TWRP is by far the best custom recovery for Android devices; it can do everything from flashing ROMs to performing full storage backups. The last time we covered the project, it added official support for the Essential Phone, Nokia 8, and HTC U11 EYEs. More phones have joined the party since then, including the Moto Z3 Play and a handful of budget Samsung devices. Read More
TWRP is by far the most popular custom recovery, and it can do everything from installing ROMs to backing up your entire phone. For TWRP to access the internal storage, it has to support the encryption method used by whatever Android version you have installed. If you're already rocking a custom ROM based on Android 9, you'll be happy to know that the latest version adds decryption support for Pie. Read More
The Galaxy S9 and S9+ launch day is upon us, and with it comes one invaluable tool for all your modders, tinkerers, and free spirits out there: TWRP support. TeamWin's is now the best custom recovery you can flash on any device and support for the Galaxy S9 and S9+ was inevitable. But just in case you were a teeny bit worried it might get delayed, we're here to let you know those fears are unfounded. If you got the Exynos version of the flagship at least.
You can find the links for the TWRP pages below, with the downloads and instructions. Read More
We've covered TWRP many times in the past, usually when the custom recovery adds support for more devices. Just last month, it became officially available for the Pixel 2 (in alpha), the Moto G5, and others. This time, TeamWin has announced an update that has started to roll out to all supported phones and tablets. Read More
It's that time again: multiple TWRP builds for a multitude of various devices have become available, ranging from some obscure Pantech phones to LG and Samsung mid-range handsets. Read More
Midrange devices are really the perfect target for something like TWRP. They're capable devices, but they usually suffer from intolerably bloated interfaces and/or get updates way too late or not at all. A custom recovery is the starting point from which any enterprising user can start flashing mods and custom ROMs onto their device to get over any of the previously mentioned hurdles.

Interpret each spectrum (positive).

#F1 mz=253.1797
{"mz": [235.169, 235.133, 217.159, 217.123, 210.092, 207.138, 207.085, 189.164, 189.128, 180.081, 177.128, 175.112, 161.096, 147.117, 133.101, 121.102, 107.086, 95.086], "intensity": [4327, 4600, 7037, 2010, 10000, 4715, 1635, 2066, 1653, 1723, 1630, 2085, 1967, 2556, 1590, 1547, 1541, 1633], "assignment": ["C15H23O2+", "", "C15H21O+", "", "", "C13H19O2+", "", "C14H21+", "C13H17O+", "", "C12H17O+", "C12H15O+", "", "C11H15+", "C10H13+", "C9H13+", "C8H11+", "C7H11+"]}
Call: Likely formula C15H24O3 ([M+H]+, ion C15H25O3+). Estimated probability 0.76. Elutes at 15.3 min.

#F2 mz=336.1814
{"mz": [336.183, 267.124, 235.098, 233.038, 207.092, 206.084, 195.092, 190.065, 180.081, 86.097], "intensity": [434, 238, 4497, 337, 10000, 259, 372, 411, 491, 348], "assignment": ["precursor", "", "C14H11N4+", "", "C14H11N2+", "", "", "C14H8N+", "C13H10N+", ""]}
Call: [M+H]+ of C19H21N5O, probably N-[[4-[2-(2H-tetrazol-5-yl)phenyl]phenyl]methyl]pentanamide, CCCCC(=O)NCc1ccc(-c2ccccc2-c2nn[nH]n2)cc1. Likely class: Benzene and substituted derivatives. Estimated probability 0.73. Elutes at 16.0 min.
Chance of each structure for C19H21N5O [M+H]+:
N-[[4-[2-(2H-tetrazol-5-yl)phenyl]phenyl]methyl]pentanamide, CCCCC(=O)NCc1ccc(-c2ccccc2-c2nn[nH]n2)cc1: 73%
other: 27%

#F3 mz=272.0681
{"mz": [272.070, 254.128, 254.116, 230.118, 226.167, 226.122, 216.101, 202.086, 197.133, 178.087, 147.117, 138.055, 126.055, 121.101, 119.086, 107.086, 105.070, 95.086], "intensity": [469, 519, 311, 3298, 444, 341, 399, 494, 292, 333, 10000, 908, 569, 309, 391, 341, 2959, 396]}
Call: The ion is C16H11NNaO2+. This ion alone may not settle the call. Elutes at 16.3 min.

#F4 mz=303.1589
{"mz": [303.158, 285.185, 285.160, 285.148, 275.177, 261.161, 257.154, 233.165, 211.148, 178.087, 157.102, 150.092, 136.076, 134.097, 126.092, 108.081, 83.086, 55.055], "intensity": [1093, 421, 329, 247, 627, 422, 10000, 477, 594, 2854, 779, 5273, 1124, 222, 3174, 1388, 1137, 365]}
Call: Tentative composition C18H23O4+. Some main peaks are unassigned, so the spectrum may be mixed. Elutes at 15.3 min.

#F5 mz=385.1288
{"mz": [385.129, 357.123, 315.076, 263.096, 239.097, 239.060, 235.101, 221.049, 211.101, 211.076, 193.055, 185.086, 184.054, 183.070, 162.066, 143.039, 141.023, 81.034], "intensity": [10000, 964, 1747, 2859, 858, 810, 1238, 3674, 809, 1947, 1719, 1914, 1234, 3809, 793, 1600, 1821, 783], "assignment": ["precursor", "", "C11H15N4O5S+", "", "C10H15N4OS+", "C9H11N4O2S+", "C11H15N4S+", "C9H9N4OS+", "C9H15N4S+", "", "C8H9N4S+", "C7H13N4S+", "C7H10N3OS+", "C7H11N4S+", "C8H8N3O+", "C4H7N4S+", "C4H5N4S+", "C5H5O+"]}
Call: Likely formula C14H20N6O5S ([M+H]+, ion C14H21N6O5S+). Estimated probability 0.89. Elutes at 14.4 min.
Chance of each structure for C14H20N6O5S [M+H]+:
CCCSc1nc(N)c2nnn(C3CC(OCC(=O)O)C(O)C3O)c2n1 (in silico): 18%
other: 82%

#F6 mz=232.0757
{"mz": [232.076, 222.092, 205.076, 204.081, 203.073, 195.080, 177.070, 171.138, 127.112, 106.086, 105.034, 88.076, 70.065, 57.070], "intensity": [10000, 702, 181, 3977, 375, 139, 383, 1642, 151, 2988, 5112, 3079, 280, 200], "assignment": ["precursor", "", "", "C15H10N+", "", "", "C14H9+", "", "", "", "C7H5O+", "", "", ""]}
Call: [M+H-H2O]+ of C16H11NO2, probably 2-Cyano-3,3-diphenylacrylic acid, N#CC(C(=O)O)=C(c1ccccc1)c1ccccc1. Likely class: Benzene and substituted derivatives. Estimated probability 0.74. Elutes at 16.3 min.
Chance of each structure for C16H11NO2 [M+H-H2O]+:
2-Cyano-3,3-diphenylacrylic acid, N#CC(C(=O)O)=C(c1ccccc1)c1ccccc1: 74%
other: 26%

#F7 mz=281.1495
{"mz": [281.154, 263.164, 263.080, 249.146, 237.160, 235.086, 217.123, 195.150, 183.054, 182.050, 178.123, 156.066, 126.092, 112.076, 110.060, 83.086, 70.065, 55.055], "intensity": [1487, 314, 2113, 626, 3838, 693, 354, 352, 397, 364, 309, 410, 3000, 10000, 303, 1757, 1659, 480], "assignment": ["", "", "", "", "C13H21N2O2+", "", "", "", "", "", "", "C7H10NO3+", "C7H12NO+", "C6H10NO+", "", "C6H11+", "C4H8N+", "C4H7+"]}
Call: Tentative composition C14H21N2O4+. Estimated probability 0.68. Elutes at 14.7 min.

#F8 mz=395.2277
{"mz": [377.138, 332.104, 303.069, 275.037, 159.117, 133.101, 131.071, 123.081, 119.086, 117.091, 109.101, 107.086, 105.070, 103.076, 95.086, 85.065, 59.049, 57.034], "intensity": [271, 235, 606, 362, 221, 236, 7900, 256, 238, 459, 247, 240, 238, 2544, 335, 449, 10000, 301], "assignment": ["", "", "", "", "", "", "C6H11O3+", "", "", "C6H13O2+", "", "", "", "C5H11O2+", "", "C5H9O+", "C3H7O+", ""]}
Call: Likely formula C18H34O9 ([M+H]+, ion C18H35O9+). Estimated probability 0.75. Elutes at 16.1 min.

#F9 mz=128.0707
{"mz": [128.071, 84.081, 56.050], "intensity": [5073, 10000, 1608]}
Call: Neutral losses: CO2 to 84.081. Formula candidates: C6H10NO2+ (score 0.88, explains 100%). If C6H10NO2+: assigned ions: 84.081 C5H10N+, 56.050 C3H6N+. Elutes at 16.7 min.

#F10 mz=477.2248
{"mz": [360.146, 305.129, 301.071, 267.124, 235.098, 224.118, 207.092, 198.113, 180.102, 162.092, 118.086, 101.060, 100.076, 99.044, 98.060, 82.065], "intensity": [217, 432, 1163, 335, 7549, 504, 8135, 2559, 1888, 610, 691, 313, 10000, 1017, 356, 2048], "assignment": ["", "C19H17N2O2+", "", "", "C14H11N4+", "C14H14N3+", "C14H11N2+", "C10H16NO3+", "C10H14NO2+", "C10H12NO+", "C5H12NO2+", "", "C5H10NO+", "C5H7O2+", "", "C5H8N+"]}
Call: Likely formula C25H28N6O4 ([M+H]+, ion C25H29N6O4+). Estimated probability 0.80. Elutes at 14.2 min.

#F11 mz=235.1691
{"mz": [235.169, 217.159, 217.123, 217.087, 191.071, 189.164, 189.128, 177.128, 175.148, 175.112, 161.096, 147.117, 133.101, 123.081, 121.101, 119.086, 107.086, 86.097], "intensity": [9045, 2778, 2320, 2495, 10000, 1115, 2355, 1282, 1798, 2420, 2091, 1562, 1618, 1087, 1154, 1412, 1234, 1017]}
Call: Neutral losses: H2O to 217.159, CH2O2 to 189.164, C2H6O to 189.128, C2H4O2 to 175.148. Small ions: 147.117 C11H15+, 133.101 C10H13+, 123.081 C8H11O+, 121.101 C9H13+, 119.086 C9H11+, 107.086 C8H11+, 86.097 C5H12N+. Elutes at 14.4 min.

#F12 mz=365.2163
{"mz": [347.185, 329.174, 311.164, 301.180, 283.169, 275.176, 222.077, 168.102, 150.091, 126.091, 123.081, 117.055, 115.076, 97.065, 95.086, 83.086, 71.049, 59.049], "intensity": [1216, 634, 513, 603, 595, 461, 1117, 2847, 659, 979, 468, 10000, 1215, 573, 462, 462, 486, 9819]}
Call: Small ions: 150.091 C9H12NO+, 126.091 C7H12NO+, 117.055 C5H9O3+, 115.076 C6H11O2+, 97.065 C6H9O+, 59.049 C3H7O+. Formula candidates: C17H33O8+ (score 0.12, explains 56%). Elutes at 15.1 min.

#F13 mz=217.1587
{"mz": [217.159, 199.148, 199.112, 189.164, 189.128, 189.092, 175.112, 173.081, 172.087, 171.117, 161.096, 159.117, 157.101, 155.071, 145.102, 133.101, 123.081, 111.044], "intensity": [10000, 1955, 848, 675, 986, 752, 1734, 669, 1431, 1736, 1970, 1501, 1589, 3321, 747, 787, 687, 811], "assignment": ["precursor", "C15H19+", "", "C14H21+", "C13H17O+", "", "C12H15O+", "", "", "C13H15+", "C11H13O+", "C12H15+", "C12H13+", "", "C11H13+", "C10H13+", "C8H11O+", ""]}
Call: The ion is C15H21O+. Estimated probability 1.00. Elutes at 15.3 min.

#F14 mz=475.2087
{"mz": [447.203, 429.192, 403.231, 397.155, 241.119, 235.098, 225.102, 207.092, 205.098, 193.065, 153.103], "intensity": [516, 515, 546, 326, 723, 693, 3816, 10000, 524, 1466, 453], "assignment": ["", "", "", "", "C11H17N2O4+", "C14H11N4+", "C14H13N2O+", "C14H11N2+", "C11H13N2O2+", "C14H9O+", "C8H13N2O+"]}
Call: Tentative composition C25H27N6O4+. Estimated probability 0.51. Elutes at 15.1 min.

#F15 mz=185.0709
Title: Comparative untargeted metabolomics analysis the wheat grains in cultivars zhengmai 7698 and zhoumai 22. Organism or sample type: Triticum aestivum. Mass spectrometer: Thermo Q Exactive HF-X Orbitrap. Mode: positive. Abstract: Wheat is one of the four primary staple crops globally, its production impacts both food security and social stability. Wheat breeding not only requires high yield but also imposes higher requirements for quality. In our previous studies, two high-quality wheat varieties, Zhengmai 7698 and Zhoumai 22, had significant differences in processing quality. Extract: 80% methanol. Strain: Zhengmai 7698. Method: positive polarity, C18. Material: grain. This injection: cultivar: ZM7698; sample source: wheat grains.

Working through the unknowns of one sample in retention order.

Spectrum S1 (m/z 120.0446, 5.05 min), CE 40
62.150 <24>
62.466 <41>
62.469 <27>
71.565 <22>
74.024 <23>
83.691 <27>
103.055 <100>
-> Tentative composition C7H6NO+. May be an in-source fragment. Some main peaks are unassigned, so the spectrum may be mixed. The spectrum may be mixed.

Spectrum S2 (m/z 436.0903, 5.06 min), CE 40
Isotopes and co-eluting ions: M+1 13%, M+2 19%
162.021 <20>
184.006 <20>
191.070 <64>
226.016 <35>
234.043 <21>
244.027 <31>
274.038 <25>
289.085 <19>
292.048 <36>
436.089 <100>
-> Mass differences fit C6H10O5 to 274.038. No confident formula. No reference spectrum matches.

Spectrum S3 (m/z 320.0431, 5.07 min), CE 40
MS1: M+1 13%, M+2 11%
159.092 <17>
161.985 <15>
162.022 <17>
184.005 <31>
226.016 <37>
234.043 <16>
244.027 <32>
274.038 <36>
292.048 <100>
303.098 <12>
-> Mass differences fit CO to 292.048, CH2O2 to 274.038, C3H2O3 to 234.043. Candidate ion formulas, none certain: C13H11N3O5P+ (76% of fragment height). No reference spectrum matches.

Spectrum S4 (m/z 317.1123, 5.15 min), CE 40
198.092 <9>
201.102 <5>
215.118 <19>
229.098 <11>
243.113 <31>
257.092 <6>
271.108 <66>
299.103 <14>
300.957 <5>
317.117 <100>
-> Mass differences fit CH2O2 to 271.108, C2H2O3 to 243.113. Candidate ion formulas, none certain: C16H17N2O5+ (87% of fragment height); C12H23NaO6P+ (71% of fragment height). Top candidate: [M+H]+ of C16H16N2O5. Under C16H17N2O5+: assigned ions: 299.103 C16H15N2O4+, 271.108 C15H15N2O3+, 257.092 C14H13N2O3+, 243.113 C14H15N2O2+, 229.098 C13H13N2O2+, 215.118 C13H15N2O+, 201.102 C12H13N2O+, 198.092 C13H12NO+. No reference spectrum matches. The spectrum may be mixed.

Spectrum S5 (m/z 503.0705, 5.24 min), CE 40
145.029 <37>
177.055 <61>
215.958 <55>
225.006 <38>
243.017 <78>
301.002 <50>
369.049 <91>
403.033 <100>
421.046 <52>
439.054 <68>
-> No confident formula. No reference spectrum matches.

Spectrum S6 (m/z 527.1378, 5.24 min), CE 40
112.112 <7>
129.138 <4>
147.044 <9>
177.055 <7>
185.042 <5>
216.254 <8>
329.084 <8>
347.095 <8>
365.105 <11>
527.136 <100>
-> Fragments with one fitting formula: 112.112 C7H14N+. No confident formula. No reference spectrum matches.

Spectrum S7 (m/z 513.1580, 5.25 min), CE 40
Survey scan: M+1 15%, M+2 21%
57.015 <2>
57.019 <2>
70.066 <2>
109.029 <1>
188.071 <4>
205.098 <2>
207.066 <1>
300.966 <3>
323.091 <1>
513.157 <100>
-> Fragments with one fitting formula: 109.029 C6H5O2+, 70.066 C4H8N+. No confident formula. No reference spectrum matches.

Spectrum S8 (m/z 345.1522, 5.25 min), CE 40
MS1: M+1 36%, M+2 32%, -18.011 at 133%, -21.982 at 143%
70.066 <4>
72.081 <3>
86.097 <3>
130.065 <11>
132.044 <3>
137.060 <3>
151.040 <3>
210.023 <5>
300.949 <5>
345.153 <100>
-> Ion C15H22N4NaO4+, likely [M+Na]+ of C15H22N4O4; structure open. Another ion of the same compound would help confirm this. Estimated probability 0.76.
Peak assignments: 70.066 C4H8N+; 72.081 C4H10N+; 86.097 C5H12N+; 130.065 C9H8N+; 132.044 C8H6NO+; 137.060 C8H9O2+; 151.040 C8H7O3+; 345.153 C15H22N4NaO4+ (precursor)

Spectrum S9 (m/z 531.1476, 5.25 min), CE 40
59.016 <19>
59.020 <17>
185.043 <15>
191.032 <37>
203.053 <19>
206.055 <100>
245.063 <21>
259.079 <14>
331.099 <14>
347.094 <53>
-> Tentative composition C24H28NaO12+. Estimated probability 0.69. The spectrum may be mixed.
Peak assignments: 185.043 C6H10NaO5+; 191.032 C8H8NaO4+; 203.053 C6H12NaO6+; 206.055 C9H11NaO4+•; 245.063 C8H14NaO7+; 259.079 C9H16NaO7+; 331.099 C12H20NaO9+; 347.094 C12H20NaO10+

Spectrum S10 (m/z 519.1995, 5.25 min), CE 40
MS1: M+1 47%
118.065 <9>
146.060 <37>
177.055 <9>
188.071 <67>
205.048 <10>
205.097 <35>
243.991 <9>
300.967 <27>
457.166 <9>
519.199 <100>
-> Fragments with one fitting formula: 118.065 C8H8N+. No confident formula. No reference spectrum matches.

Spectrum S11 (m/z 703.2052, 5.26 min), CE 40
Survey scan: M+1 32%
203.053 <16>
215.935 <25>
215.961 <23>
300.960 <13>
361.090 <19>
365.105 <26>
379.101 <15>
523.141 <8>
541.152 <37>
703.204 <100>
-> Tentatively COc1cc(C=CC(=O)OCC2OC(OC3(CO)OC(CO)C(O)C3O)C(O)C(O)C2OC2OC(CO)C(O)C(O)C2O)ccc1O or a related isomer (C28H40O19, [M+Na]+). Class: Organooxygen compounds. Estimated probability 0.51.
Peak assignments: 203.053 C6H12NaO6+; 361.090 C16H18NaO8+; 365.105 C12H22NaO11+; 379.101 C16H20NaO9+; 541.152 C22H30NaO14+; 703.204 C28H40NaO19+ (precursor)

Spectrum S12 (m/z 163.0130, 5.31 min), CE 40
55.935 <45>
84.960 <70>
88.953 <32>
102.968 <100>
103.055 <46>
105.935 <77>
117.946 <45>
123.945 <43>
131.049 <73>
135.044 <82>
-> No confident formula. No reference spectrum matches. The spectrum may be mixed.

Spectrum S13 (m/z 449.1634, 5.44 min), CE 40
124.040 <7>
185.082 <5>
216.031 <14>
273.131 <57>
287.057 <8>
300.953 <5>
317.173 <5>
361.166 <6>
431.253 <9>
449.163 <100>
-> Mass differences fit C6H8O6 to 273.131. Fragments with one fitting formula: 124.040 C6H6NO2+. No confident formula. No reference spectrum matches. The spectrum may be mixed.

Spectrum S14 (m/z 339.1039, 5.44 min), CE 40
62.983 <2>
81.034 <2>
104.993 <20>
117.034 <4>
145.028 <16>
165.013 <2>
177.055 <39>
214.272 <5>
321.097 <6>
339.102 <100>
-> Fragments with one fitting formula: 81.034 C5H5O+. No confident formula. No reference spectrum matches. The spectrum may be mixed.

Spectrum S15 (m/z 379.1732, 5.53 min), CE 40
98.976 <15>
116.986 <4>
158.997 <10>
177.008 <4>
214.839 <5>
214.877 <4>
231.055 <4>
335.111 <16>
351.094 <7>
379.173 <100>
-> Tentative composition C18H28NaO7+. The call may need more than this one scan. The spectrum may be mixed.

And so it's nice to see TWRP come to 3 Android phones that count somewhere in the midrange category. The first is the MediaTek version of the Xiaomi Redmi Note 3 (the Snapdragon version got TWRP a couple of months ago). Read More
The Galaxy Alpha isn't Samsung's most powerful phone, but it has made a name for itself regardless. Specs aren't everything, and folks are excited just to see a company so enamored with plastic take a chance with metal. The Alpha's aluminum band may not make the handset look all that distinctive in pictures, but it makes a difference in person.
This design may have attracted some users to the phone who would have otherwise been put off by TouchWiz. Fortunately for the more adventurous among them, there's the possibility of installing a custom ROM at some point down the road. Read More
Remember when Pebble blew its $100,000 Kickstarter funding goal out of the water by raising over 50 times that much? Well it's not the only watch born from that crowdfunding platform to bring in a ton of cash. The Omate Truesmart watch, despite being even bulkier than most of the already chunky competition, finished its Kickstarter campaign with over $1,000,000. Much of this money came from enthusiasts eager to have an even smaller build of Android on their wrist at all times - so for those people who are already unconcerned with thoughts of practicality or fashion, TeamWin has recently added support for the TrueSmart to TWRP. Read More
TeamWin, the developers who originally developed CyanogenMod's WiMax compatibility, have been working on TWRP (Team Win Recovery Project) for a while now, and have just released the second iteration of the custom recovery.
TWRP 2.0's most notable new feature is without a doubt its touchscreen-centric GUI -- while this isn't a first, it certainly is extremely convenient: gone are the days of "scrolling" through lists with super-stiff volume buttons and selecting items with a click of the power button; with TWRP 2.0 you can simply tap and be there!
Other than that, most of the other new TWRP 2.0 developments concern bugs and glitches in the original version of the recovery, so we shan't spend any more time on them; instead, let's take a look at some of TWRP's core features, as listed on TeamWin's website (these were present in the original iteration as well):
- Ability to save custom recovery settings
- Touchscreen driven with real buttons and drag-to-scroll
- XML-based GUI that allows full customization of the layout – true theming!